“I was coming from Ohio State as a coordinator. I had been there for three years and really was not looking to move,” Dantonio said. “I was pretty stable at that position. It was going to take a special situation and I found that in the athletic director (Bob Goin).”
As head coach, Dantonio led the Bearcats to a second-place finish in Conference USA play and won the PlainsCapital Fort Worth Bowl over Marshall in his first season. He would go 18-17 over three seasons with Cincinnati before Michigan State came calling.
“It was a chance to go back to Michigan State where we’d been for six years, where my girls had grown up, my wife had friends there, so it was an easy move from perspective because we knew the situation,” Dantonio said. “We knew the landscape, knew all the nuances, so we had sort of a head start in terms of what other people would’ve had because we’d been there before, we knew people so it was an easy adjustment. It was a place I felt if we went there that I would finish my coaching career there, which I was fortunate to do that, be there 13 years.”
Over those 13 years at Michigan State, Dantonio would lead Spartan football back to relevancy and some of the biggest moments in program history, moments that are impossible to rank, but were just as important as the next.
“I’ve been asked that question by a couple people lately and I really cannot say that there’s a top three or five or whatever it is, there’s so many different games or moments that propelled us forward in those 13 years,” he said. “Along the way there were a lot of moments. We had some success. A lot of people are involved in that success, players and coaches alike, and to say hey this is the one piece, the one play would be shorting other people out, so I try to keep it pretty broad. I could probably give you 20, but I can’t say there’s one moment. What we worked towards was winning the Big Ten Championship outright and we had part of it in ‘10 and outright in ‘13 and ‘15 and those were always the goals because doing that would send you to the Rose Bowl in ‘13 and the College Football Playoffs in ‘15. Those were the ultimate goals for us.”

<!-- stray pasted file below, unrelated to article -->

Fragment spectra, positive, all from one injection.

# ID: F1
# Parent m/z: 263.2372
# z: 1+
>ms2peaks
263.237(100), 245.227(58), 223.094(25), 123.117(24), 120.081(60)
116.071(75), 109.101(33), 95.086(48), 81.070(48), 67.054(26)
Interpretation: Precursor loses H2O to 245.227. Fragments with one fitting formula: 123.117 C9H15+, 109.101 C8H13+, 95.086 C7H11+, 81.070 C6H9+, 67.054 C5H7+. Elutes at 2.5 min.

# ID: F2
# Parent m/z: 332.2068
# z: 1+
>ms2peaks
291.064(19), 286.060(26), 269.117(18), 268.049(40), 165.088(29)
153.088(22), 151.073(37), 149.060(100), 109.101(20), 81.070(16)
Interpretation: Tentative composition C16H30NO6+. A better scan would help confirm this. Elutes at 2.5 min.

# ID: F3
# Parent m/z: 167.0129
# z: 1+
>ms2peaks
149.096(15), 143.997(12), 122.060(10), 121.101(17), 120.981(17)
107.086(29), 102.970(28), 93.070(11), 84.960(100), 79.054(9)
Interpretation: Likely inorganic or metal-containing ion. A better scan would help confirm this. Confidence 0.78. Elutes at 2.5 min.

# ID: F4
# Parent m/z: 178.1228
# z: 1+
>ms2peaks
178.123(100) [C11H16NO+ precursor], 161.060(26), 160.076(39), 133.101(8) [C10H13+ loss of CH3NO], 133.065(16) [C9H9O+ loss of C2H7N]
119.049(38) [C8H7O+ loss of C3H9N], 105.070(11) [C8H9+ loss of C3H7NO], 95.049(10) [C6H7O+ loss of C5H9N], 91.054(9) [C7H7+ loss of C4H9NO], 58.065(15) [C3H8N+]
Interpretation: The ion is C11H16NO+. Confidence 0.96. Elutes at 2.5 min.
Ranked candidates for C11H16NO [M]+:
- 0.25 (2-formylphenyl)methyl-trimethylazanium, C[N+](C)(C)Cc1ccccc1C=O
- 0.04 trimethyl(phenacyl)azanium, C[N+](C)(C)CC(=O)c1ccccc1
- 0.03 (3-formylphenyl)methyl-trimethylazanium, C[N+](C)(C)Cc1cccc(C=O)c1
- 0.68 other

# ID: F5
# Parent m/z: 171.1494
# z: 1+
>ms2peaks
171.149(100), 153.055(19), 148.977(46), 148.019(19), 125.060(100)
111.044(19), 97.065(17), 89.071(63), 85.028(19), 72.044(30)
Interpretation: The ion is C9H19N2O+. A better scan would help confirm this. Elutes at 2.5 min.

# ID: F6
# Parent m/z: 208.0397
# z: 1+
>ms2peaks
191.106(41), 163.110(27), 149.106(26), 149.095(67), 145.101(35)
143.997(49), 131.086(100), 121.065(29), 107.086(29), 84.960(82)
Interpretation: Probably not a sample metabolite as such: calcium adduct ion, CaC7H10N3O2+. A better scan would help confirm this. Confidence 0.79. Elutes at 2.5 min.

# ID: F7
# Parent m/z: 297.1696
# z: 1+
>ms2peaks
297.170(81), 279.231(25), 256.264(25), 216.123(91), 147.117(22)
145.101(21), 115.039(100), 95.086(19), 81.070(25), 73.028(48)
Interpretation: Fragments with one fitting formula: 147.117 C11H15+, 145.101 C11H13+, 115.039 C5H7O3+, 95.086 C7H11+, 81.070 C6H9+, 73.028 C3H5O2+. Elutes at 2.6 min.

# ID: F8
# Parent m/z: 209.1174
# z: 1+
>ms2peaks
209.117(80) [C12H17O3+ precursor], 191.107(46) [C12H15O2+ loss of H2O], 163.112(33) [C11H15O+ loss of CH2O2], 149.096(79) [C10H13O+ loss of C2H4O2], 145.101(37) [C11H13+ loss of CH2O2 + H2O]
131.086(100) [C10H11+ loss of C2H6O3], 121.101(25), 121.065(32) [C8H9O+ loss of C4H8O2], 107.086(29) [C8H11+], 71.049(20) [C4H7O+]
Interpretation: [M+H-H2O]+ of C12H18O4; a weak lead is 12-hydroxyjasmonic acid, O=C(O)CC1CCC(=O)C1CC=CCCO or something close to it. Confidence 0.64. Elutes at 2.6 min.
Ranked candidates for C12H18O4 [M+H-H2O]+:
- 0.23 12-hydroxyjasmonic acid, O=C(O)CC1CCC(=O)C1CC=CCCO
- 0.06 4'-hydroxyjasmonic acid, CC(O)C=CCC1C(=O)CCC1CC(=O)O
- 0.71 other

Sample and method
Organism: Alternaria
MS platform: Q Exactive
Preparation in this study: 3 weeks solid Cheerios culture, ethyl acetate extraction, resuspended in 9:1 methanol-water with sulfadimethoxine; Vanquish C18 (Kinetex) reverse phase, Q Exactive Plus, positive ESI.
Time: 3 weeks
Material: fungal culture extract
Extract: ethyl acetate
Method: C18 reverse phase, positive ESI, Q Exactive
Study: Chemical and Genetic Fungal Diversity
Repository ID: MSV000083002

Though Dantonio’s successes on the field were what ultimately defined him and any coach, the connections he made with his players and coaches is how he hopes to be remembered.
“My relationships,” he said. “I hope I’m defined, and I always said to our players, hopefully I’m defined not by how many wins and losses we had, but how we treated each other and the players and how I was accessible to our players. It’s the relationship piece. You’re judged on wins and losses but it’s the relationships I had with my players and coaches and hopefully those are lifetime relationships.”
Dantonio still gets his “football fixes,” but he is enjoying retirement and spending time with his grandchildren and family.
“Still follow college football,” he said. “I get my football fix by going to some practices. I’ll probably go around in August again. Last year I went to about five places, still have people at various places that I know so I can go and get a little football fix and then leave. But like I’ve said, ‘Retirement’s nice, everybody should try it at least one.’”